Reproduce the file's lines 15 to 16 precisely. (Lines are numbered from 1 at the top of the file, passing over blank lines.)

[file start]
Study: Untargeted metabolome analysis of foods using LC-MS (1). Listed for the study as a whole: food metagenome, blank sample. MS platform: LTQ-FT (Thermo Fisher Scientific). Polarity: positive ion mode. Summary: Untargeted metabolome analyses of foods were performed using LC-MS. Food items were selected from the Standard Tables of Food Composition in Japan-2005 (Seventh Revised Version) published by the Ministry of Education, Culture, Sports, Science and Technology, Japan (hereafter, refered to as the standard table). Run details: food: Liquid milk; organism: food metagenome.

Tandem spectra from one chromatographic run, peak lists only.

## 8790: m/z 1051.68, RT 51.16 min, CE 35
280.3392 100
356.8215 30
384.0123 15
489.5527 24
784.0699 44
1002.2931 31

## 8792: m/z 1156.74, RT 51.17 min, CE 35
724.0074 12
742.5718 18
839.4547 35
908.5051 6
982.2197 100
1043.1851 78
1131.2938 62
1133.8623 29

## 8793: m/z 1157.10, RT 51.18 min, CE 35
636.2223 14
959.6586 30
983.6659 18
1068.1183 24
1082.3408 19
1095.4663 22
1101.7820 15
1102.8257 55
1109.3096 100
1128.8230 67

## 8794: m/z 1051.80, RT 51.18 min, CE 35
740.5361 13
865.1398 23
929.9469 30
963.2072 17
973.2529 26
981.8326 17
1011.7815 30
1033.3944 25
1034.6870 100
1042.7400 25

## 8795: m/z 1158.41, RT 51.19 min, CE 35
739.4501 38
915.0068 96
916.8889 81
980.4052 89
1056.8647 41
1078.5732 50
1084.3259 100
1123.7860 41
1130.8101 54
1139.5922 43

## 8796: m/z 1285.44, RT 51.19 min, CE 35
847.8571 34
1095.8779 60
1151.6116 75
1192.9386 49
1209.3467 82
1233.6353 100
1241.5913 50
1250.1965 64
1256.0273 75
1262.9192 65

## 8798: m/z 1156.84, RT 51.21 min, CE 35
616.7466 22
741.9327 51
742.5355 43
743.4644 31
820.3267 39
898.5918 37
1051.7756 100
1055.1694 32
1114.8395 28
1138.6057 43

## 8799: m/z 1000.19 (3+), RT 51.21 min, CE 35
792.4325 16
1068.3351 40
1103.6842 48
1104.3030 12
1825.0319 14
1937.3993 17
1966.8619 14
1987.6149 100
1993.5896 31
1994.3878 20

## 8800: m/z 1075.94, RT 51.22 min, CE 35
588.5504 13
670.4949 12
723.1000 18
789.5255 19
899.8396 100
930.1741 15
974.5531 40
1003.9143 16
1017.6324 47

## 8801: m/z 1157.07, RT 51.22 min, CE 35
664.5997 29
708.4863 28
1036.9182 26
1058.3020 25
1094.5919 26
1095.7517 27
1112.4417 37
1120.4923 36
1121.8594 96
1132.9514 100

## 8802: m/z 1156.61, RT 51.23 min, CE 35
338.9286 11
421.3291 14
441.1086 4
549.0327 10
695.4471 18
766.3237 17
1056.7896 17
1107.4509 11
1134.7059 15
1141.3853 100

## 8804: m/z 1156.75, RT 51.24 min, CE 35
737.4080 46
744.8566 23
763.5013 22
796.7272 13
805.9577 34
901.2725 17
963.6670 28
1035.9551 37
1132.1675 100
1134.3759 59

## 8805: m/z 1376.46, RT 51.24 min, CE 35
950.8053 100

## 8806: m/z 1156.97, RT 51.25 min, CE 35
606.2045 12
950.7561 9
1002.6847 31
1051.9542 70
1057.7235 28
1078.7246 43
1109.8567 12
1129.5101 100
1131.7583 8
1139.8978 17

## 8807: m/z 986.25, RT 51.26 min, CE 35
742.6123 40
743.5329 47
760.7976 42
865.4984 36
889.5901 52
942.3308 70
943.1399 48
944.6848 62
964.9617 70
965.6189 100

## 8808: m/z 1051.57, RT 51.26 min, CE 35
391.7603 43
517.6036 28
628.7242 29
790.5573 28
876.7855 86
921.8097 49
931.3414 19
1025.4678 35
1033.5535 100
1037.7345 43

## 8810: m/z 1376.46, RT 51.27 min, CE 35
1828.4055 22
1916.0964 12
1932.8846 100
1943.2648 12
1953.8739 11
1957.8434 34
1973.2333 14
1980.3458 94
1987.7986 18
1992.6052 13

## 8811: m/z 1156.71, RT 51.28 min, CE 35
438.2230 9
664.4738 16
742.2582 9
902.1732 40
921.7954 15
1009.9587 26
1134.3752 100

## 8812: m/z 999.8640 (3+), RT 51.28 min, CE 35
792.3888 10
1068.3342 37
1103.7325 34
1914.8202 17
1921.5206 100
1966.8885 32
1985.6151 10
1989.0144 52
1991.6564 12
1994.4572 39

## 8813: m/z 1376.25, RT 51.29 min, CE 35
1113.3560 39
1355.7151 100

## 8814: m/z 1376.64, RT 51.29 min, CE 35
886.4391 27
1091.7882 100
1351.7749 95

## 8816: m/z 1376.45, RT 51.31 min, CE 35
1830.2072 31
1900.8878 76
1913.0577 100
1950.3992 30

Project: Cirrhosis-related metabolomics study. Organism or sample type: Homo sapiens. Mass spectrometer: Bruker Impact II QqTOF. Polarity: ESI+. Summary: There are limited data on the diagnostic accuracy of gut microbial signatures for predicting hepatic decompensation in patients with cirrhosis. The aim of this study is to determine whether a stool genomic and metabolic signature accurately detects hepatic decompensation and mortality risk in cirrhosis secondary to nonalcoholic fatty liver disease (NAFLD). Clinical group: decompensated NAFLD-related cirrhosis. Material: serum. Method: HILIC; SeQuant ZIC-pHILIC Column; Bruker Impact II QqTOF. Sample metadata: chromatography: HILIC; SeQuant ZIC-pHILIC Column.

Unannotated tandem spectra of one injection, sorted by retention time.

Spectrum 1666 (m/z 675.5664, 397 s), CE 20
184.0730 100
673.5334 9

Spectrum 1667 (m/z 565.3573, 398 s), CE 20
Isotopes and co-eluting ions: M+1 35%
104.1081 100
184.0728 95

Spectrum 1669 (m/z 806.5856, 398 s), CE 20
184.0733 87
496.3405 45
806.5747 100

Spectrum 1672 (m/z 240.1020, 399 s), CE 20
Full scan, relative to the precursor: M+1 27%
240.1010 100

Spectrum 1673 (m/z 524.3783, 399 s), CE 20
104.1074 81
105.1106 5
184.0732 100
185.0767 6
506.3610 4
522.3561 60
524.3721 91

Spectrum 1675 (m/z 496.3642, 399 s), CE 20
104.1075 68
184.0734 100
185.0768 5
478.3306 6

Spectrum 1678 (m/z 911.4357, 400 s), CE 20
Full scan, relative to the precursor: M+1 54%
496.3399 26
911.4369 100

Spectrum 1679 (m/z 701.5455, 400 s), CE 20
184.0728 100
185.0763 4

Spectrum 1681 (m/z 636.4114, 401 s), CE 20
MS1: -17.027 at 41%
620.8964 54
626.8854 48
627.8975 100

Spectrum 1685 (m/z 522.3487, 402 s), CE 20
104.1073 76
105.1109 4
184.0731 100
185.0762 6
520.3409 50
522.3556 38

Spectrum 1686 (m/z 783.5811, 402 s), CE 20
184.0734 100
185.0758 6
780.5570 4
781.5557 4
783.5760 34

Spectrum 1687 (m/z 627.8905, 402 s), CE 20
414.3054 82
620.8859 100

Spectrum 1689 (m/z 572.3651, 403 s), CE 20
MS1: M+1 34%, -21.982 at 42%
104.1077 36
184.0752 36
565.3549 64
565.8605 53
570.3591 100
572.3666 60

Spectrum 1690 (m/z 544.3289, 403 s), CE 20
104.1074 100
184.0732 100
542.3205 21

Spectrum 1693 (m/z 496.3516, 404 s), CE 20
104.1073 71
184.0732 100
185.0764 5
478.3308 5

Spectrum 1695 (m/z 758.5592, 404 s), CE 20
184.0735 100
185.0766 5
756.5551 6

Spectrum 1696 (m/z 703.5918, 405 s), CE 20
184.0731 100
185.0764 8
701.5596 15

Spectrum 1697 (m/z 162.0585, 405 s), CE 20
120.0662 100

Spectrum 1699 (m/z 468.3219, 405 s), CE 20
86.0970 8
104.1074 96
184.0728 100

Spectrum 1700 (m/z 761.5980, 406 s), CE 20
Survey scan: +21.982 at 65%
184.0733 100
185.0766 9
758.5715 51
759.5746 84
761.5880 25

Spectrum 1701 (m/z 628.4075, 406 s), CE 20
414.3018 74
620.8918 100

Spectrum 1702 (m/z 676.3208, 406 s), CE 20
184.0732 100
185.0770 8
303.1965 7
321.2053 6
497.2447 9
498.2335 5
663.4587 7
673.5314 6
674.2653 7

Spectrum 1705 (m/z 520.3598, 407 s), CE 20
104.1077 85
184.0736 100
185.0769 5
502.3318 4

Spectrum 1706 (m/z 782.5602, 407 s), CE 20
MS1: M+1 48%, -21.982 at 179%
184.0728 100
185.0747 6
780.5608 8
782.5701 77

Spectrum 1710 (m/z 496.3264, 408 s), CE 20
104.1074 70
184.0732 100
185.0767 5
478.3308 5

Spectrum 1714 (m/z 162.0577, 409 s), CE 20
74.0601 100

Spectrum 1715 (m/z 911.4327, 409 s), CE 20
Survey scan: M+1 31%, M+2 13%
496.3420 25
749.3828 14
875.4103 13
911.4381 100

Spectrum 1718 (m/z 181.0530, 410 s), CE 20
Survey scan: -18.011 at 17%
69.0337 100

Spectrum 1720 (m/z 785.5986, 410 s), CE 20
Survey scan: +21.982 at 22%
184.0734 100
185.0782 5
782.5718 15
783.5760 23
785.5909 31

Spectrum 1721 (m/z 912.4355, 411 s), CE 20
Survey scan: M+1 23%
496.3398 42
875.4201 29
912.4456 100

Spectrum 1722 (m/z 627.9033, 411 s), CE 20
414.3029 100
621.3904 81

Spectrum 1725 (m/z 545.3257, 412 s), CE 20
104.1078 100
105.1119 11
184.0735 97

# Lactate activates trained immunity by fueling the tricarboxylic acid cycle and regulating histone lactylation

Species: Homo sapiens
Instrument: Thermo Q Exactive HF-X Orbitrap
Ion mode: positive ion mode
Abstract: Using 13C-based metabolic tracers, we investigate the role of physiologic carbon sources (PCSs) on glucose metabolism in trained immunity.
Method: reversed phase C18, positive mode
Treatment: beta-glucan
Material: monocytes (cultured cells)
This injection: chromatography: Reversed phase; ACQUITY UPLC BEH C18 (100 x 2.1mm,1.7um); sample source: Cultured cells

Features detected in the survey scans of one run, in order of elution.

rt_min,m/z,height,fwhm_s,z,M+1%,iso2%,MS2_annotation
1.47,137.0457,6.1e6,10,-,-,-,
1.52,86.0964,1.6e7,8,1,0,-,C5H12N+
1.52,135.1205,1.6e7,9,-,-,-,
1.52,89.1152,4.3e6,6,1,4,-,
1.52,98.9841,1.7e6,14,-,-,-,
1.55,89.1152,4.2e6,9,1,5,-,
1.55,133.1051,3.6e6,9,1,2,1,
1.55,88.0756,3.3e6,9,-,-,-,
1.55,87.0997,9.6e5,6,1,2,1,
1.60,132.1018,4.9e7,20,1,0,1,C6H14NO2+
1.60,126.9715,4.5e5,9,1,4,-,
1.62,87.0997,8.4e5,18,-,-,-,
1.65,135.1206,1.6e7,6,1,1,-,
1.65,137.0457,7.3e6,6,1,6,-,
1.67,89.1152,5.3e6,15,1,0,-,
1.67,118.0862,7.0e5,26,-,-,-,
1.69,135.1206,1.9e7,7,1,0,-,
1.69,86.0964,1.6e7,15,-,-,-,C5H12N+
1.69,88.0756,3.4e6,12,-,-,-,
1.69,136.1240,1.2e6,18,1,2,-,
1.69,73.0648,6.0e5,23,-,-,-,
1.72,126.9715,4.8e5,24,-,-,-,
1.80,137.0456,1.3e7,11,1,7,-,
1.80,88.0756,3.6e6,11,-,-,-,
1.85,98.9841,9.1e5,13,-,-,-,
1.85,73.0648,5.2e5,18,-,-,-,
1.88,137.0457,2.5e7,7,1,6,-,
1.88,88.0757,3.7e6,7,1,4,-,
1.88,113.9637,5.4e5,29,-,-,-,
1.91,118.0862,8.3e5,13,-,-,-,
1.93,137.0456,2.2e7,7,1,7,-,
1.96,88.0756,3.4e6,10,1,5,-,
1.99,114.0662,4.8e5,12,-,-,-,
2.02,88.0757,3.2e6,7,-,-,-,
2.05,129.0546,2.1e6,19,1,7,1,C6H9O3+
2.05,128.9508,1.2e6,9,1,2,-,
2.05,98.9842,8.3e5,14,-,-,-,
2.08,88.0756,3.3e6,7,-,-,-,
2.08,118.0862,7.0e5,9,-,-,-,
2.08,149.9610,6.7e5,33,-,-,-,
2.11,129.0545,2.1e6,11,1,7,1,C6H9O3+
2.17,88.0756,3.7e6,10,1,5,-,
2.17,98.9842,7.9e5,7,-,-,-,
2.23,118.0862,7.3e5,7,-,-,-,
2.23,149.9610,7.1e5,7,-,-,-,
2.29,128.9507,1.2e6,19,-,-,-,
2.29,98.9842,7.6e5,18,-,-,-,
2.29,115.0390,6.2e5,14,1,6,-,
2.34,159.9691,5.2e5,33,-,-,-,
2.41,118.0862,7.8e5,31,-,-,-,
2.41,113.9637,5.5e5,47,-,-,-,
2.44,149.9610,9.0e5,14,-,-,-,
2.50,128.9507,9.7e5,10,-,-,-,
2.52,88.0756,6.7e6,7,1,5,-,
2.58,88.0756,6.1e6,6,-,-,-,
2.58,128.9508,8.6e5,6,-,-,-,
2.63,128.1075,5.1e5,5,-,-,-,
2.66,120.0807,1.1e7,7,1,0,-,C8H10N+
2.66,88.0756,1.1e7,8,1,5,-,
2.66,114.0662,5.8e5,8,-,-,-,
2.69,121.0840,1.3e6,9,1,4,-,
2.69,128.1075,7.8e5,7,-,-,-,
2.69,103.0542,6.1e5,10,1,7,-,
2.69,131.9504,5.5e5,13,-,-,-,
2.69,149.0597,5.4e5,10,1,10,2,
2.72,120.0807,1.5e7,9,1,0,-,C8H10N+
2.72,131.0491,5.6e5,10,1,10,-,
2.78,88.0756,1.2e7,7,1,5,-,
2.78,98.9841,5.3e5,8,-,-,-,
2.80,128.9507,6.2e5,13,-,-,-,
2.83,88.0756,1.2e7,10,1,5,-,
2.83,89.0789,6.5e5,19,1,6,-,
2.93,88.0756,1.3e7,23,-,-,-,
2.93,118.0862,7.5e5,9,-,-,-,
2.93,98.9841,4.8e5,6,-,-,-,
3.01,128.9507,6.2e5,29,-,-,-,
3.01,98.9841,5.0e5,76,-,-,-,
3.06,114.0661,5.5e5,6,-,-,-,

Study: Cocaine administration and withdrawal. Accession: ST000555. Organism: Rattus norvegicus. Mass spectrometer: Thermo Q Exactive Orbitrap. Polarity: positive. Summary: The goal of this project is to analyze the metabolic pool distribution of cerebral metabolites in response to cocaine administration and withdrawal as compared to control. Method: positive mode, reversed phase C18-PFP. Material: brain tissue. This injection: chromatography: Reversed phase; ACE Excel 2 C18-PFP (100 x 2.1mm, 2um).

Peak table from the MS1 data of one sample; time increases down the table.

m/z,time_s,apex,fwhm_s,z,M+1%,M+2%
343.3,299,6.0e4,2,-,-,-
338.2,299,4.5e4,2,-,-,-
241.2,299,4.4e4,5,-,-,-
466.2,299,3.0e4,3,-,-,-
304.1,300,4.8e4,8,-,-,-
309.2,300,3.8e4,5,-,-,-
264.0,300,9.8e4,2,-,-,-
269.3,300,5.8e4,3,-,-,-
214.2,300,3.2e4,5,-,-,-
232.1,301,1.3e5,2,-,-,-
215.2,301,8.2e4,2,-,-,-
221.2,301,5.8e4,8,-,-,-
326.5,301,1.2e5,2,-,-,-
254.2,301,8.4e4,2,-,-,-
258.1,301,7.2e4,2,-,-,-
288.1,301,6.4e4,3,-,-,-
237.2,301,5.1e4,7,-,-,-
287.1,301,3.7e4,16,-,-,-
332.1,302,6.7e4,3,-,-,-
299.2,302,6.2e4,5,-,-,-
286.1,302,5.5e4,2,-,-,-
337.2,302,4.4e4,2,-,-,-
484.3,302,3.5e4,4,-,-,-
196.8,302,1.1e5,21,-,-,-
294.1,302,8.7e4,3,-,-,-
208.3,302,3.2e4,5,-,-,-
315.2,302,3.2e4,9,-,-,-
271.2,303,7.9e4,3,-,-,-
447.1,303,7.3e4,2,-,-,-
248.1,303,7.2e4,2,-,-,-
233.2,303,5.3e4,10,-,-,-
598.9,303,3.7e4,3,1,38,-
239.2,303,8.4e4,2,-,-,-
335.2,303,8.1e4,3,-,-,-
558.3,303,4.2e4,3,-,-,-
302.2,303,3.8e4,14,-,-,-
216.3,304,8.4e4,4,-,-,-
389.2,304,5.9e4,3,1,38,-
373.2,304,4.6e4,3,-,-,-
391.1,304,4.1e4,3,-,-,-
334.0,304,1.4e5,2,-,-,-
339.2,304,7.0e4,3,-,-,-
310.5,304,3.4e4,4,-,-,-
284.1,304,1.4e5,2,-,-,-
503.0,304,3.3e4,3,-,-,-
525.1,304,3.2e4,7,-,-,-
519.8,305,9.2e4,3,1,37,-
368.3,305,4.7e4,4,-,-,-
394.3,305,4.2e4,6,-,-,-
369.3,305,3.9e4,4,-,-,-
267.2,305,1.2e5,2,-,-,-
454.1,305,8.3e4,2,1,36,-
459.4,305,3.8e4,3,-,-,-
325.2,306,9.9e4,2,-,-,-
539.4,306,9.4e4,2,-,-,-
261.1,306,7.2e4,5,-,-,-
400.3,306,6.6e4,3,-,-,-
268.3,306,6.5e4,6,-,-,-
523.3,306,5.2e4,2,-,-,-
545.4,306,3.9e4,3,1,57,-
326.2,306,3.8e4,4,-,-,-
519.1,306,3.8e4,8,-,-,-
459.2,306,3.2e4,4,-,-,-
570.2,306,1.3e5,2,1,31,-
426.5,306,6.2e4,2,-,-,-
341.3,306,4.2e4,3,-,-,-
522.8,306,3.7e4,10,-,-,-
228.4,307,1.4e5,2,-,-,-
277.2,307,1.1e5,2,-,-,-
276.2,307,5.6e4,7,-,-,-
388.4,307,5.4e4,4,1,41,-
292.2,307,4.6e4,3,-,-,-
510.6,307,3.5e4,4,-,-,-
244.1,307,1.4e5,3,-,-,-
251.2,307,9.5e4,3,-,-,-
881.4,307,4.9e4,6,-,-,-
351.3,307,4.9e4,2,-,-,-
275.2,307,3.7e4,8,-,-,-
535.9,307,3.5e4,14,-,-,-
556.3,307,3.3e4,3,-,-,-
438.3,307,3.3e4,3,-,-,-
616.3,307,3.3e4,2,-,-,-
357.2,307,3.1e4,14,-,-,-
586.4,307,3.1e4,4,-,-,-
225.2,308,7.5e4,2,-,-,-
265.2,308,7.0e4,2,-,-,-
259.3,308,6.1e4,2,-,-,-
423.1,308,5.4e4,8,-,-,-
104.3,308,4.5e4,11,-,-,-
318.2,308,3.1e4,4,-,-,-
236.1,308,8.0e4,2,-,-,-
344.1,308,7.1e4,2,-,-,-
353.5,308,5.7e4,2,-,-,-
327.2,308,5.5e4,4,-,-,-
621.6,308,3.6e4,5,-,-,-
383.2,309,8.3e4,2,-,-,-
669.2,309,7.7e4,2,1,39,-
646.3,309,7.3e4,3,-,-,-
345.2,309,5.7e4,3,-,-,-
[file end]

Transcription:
982.2197 100
1043.1851 78